Today we come to the last set of greetings that Paul gives to particular believers in the ancient Roman church. As we prepare to consider this last set of names, it will be helpful for us to review the purposes of these greetings. The obvious reason for them is that the Apostle wanted to say hello to the Roman Christians whom he knew personally or through the testimony of other believers. Yet that is not the only purpose for the greetings.
We have easy access to paper and pens, but in the ancient world this was not so. Writing materials, including scrolls and sheets of papyrus, were expensive, and it was important to make the most of whatever space you had when you wrote to others. Paul fills the valuable space of Romans 16 with more than just names; he also notes and praises much of what these men and women did for the church. Frequently, he mentions that the people he greets were hard workers in the Lord (vv. 3, 9, 12), thereby holding them up as examples to the rest of the church in Rome. John Calvin states that this is purposeful, designed to inspire the other Roman Christians to work hard in the Lord as well. He writes, “The testimonies which [Paul] brings here in favor of some individuals, were partly intended for this end, that by honoring those who were faithful and worthy, faithfulness itself might be honored, and that they who could and would do more good than others.” By honoring those who had served the church well, the Apostle meant to encourage others to do the same.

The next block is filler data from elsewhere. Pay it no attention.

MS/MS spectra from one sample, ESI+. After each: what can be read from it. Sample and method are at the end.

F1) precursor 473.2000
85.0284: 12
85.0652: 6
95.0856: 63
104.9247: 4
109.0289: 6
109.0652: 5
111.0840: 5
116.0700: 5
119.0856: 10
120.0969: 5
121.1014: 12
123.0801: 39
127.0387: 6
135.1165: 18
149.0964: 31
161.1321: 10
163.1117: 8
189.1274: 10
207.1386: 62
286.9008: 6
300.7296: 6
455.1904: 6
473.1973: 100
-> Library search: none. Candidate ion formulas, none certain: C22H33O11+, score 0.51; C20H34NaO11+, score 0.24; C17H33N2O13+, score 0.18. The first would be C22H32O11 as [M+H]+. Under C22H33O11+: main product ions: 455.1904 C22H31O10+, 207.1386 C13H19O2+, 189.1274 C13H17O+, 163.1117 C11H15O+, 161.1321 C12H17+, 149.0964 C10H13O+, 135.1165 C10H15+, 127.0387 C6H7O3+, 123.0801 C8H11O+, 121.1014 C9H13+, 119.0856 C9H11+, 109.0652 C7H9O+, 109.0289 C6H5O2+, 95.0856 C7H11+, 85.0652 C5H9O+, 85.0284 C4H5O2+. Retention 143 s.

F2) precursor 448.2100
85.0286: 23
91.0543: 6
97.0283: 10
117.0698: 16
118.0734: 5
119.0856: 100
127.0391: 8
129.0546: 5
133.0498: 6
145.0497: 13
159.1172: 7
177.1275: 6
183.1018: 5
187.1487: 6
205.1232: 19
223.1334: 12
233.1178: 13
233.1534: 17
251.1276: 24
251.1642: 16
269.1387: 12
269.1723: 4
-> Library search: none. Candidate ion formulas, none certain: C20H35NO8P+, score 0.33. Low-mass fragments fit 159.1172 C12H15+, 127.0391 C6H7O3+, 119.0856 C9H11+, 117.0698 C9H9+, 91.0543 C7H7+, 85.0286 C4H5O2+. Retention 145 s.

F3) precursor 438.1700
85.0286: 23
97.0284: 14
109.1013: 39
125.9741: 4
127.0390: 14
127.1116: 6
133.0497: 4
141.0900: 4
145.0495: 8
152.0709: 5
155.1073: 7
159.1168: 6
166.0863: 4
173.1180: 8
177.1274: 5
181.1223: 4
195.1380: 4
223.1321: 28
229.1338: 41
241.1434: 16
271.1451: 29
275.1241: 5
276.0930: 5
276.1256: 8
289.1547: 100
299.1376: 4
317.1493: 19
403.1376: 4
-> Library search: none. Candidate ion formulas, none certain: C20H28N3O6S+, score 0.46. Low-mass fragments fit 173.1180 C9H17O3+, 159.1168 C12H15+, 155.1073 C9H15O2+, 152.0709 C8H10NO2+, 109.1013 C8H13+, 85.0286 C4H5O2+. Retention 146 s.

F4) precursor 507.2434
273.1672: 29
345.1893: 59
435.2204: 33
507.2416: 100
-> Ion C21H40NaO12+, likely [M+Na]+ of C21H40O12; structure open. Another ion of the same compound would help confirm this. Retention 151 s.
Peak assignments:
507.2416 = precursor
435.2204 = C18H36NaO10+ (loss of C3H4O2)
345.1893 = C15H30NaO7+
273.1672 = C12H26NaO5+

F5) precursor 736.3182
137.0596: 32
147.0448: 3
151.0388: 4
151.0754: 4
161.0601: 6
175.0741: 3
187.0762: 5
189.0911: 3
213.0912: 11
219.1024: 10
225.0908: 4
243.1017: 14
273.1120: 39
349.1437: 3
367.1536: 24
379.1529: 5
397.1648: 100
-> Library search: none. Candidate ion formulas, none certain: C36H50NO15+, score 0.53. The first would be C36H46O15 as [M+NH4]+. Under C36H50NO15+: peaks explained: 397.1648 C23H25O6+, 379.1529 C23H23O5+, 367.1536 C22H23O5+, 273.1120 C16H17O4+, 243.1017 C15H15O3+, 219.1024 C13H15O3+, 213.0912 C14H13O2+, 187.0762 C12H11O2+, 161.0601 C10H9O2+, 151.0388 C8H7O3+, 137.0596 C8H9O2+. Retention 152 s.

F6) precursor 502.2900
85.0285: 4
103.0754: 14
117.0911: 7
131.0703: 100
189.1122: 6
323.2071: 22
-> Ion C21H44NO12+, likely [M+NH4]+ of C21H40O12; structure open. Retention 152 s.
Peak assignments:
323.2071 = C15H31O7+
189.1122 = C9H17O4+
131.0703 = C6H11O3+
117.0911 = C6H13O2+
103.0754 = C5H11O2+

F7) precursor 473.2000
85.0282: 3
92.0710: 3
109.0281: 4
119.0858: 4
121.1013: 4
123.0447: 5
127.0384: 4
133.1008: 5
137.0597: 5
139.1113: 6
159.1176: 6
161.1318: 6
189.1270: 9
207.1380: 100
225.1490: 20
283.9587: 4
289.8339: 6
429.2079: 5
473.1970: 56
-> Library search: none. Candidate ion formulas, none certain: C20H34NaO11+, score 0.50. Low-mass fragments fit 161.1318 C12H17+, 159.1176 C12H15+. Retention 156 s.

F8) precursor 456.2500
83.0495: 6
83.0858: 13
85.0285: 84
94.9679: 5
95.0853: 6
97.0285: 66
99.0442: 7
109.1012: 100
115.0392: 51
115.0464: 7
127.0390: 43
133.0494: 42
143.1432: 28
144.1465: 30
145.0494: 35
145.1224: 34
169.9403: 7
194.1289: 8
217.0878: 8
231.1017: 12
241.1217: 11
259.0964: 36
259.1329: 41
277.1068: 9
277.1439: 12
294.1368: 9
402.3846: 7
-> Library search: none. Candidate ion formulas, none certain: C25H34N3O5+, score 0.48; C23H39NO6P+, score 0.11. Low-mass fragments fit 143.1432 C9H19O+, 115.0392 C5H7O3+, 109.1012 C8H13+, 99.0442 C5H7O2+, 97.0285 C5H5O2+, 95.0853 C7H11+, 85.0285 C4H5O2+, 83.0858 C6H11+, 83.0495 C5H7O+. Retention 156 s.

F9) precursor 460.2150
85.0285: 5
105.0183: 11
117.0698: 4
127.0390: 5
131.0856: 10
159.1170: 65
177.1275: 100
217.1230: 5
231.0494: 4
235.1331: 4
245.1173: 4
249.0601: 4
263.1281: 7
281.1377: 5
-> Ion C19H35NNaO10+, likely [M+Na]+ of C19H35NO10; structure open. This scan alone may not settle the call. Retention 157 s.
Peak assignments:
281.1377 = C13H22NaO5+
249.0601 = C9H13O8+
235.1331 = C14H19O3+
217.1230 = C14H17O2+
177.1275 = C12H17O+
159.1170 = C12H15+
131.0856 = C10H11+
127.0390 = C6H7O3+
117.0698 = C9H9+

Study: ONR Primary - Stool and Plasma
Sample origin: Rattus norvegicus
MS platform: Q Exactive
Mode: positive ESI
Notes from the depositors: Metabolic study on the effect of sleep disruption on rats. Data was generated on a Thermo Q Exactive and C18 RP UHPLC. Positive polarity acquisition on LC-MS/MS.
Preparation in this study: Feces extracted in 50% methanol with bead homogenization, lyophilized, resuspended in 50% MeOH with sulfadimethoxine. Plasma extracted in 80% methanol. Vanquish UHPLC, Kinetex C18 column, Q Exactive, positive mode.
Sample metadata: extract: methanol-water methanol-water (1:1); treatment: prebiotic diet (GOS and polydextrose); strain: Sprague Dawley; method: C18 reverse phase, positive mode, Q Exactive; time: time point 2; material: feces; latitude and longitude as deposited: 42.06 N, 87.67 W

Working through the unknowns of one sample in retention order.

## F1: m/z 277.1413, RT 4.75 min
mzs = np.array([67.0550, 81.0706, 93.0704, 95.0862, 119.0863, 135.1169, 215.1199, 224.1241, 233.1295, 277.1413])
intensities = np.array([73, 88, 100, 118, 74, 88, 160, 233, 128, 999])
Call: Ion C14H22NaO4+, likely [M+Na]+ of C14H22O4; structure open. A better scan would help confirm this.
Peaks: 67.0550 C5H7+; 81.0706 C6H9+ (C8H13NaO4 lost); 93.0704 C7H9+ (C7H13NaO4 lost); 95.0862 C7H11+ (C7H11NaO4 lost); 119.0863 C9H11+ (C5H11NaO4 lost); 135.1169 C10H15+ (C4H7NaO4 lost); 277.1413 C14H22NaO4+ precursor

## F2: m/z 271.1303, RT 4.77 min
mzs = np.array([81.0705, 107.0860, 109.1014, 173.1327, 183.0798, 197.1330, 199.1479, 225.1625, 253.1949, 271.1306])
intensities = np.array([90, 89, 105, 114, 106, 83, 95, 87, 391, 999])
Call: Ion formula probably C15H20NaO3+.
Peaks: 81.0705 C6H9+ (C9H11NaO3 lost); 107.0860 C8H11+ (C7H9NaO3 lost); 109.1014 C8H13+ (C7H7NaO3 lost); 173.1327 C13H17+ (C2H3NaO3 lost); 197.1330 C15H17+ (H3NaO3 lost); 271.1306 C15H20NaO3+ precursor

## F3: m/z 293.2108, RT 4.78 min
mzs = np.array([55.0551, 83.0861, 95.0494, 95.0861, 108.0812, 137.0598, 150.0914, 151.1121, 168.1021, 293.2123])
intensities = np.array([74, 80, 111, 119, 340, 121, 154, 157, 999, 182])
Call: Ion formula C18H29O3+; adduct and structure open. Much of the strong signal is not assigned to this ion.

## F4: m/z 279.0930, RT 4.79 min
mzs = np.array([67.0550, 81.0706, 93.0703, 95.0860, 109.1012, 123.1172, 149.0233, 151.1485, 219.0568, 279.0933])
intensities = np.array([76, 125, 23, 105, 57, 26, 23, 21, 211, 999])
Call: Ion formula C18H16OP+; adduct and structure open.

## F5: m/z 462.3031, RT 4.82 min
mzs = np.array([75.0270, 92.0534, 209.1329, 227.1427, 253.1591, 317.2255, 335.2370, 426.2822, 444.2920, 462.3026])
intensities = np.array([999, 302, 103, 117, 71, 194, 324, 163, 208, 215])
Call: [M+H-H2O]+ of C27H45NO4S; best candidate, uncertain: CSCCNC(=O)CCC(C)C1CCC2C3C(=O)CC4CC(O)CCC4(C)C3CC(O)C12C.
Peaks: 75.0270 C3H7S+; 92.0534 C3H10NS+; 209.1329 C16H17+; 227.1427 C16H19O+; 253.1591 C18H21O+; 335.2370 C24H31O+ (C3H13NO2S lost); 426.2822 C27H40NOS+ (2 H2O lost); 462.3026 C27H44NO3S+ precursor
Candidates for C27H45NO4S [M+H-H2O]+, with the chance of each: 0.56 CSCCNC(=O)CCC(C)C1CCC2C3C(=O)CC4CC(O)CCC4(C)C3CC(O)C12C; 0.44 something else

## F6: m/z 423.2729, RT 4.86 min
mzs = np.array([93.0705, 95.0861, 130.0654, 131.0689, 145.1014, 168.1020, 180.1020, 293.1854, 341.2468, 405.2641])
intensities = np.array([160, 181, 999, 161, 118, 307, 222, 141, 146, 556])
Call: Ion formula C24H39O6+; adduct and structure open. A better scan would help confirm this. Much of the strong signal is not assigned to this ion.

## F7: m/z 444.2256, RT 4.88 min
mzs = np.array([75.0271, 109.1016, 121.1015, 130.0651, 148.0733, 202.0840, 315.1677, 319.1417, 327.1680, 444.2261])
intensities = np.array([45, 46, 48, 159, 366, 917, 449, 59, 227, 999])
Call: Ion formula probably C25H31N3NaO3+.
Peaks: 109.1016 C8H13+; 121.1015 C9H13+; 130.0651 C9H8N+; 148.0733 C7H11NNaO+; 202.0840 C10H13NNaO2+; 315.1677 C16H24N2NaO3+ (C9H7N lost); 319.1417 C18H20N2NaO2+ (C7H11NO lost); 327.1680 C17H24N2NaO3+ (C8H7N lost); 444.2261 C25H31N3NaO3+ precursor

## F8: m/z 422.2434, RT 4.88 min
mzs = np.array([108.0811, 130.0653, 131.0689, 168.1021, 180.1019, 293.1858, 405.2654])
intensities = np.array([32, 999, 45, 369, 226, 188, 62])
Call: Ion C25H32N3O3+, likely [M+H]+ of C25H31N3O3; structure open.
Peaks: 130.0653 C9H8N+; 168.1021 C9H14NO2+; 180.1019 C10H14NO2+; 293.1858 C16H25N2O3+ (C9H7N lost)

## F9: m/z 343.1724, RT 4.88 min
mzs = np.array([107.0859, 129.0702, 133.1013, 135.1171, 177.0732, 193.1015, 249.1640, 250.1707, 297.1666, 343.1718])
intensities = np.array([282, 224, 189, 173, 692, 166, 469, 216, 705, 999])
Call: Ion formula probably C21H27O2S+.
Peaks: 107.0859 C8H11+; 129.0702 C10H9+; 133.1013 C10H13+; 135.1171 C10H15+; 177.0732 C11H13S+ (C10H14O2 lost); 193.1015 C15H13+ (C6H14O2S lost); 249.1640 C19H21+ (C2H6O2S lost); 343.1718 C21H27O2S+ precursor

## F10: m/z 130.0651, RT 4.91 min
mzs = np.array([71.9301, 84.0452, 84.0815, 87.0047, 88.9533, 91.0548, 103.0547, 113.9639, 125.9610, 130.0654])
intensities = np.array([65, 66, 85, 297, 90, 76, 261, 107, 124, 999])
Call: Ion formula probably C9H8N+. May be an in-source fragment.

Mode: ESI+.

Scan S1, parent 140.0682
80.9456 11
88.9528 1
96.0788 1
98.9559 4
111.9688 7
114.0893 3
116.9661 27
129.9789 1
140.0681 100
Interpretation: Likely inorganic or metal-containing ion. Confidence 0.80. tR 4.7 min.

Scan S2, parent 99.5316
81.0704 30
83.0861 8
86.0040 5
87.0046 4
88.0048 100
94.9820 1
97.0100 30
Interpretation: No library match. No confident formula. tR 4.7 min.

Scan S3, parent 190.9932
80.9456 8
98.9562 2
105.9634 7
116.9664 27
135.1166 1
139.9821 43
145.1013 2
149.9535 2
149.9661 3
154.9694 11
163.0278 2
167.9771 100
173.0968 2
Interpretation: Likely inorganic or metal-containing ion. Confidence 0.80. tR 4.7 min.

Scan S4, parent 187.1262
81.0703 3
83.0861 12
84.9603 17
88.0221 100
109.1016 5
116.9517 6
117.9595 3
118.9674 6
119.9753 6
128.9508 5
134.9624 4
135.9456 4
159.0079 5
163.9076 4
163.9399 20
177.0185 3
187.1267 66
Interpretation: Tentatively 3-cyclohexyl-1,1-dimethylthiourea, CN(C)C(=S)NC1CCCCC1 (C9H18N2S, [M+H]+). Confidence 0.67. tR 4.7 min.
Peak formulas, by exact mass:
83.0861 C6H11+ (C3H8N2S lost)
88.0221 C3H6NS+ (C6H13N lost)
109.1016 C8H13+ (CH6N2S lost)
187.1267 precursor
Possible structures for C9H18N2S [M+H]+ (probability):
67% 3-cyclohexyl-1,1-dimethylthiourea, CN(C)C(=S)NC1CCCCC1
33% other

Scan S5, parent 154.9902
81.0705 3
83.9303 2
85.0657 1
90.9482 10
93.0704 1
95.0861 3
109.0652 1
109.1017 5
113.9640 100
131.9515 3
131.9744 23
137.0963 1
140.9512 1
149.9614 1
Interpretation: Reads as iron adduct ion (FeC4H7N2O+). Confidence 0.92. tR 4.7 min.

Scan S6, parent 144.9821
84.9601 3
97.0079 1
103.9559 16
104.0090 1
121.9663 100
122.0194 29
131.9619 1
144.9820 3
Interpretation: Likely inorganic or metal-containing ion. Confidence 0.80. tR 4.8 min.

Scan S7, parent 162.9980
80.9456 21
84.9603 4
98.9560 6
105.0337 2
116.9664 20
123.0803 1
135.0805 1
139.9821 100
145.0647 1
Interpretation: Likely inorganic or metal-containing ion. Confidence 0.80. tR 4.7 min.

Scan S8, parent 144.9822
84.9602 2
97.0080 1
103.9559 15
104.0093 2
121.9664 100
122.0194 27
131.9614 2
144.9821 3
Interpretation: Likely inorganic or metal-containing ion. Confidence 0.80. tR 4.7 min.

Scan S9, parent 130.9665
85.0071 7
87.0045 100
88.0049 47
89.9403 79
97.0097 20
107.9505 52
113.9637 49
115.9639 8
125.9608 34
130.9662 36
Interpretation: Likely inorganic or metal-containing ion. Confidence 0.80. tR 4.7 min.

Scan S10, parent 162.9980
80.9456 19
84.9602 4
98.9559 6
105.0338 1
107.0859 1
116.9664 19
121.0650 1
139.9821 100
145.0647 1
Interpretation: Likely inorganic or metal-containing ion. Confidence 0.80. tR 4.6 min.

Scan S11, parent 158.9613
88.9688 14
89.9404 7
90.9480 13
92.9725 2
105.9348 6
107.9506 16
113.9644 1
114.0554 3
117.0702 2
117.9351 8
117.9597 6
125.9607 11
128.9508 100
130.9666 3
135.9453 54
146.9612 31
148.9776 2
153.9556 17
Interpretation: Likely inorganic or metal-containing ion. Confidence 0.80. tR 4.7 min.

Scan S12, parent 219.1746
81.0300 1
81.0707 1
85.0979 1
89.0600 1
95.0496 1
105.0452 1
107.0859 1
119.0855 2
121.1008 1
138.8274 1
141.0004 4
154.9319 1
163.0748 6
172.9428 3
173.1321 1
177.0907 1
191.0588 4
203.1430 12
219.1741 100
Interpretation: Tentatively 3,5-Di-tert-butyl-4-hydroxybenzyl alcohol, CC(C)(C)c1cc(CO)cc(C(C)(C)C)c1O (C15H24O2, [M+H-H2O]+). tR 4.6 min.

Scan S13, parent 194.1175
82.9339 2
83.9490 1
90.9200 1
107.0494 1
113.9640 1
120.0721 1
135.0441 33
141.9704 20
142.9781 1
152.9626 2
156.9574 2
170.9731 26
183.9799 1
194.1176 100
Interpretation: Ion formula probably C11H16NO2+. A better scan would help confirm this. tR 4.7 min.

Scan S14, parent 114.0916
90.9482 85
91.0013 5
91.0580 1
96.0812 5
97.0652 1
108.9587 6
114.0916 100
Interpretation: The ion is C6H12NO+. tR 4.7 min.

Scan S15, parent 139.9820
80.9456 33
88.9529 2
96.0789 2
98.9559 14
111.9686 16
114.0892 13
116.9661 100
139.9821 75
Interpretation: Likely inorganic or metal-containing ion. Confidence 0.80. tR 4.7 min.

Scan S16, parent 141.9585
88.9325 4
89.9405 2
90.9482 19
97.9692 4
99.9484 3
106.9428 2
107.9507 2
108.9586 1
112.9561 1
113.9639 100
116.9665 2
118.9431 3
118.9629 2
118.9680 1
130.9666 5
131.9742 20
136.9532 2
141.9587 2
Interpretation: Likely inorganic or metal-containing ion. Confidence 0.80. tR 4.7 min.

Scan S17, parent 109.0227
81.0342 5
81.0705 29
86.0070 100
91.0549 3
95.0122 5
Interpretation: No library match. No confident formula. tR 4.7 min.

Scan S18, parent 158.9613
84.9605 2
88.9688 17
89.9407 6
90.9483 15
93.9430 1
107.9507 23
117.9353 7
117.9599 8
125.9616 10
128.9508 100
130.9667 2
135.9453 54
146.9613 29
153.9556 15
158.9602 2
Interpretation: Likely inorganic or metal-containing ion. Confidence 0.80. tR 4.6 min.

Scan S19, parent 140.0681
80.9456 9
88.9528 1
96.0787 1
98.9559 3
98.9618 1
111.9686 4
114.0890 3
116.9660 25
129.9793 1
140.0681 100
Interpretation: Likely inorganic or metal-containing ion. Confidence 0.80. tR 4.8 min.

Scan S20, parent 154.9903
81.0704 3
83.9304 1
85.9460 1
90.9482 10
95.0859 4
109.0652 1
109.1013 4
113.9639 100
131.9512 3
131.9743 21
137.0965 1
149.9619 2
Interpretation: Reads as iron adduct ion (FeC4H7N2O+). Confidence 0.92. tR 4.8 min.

We also find in this list of greetings a reminder of how the church is to function. The Apostles were key figures in laying the foundation for the church, but they did not labor alone. From day one, the work of Christ’s church has been done only through the contributions of all its members. No one person, not even an Apostle, can do all that is necessary for the church to function well. In fact, Paul’s greetings show us how the Apostle relied on the hospitality and labor of others to get his job done. Christians form one body that is healthy only when all members use their gifts to serve the Lord and one another (1 Cor. 12).
We do not know anything about the people Paul names in Romans 16:14–15 except that some of them were slaves or former slaves, and that some of them volunteered their homes for corporate worship, prayer, and fellowship. (“The saints who are with them” refers to Christian gatherings.) These believers took part in the church’s ministry according to their gifts and resources. May we always do the same.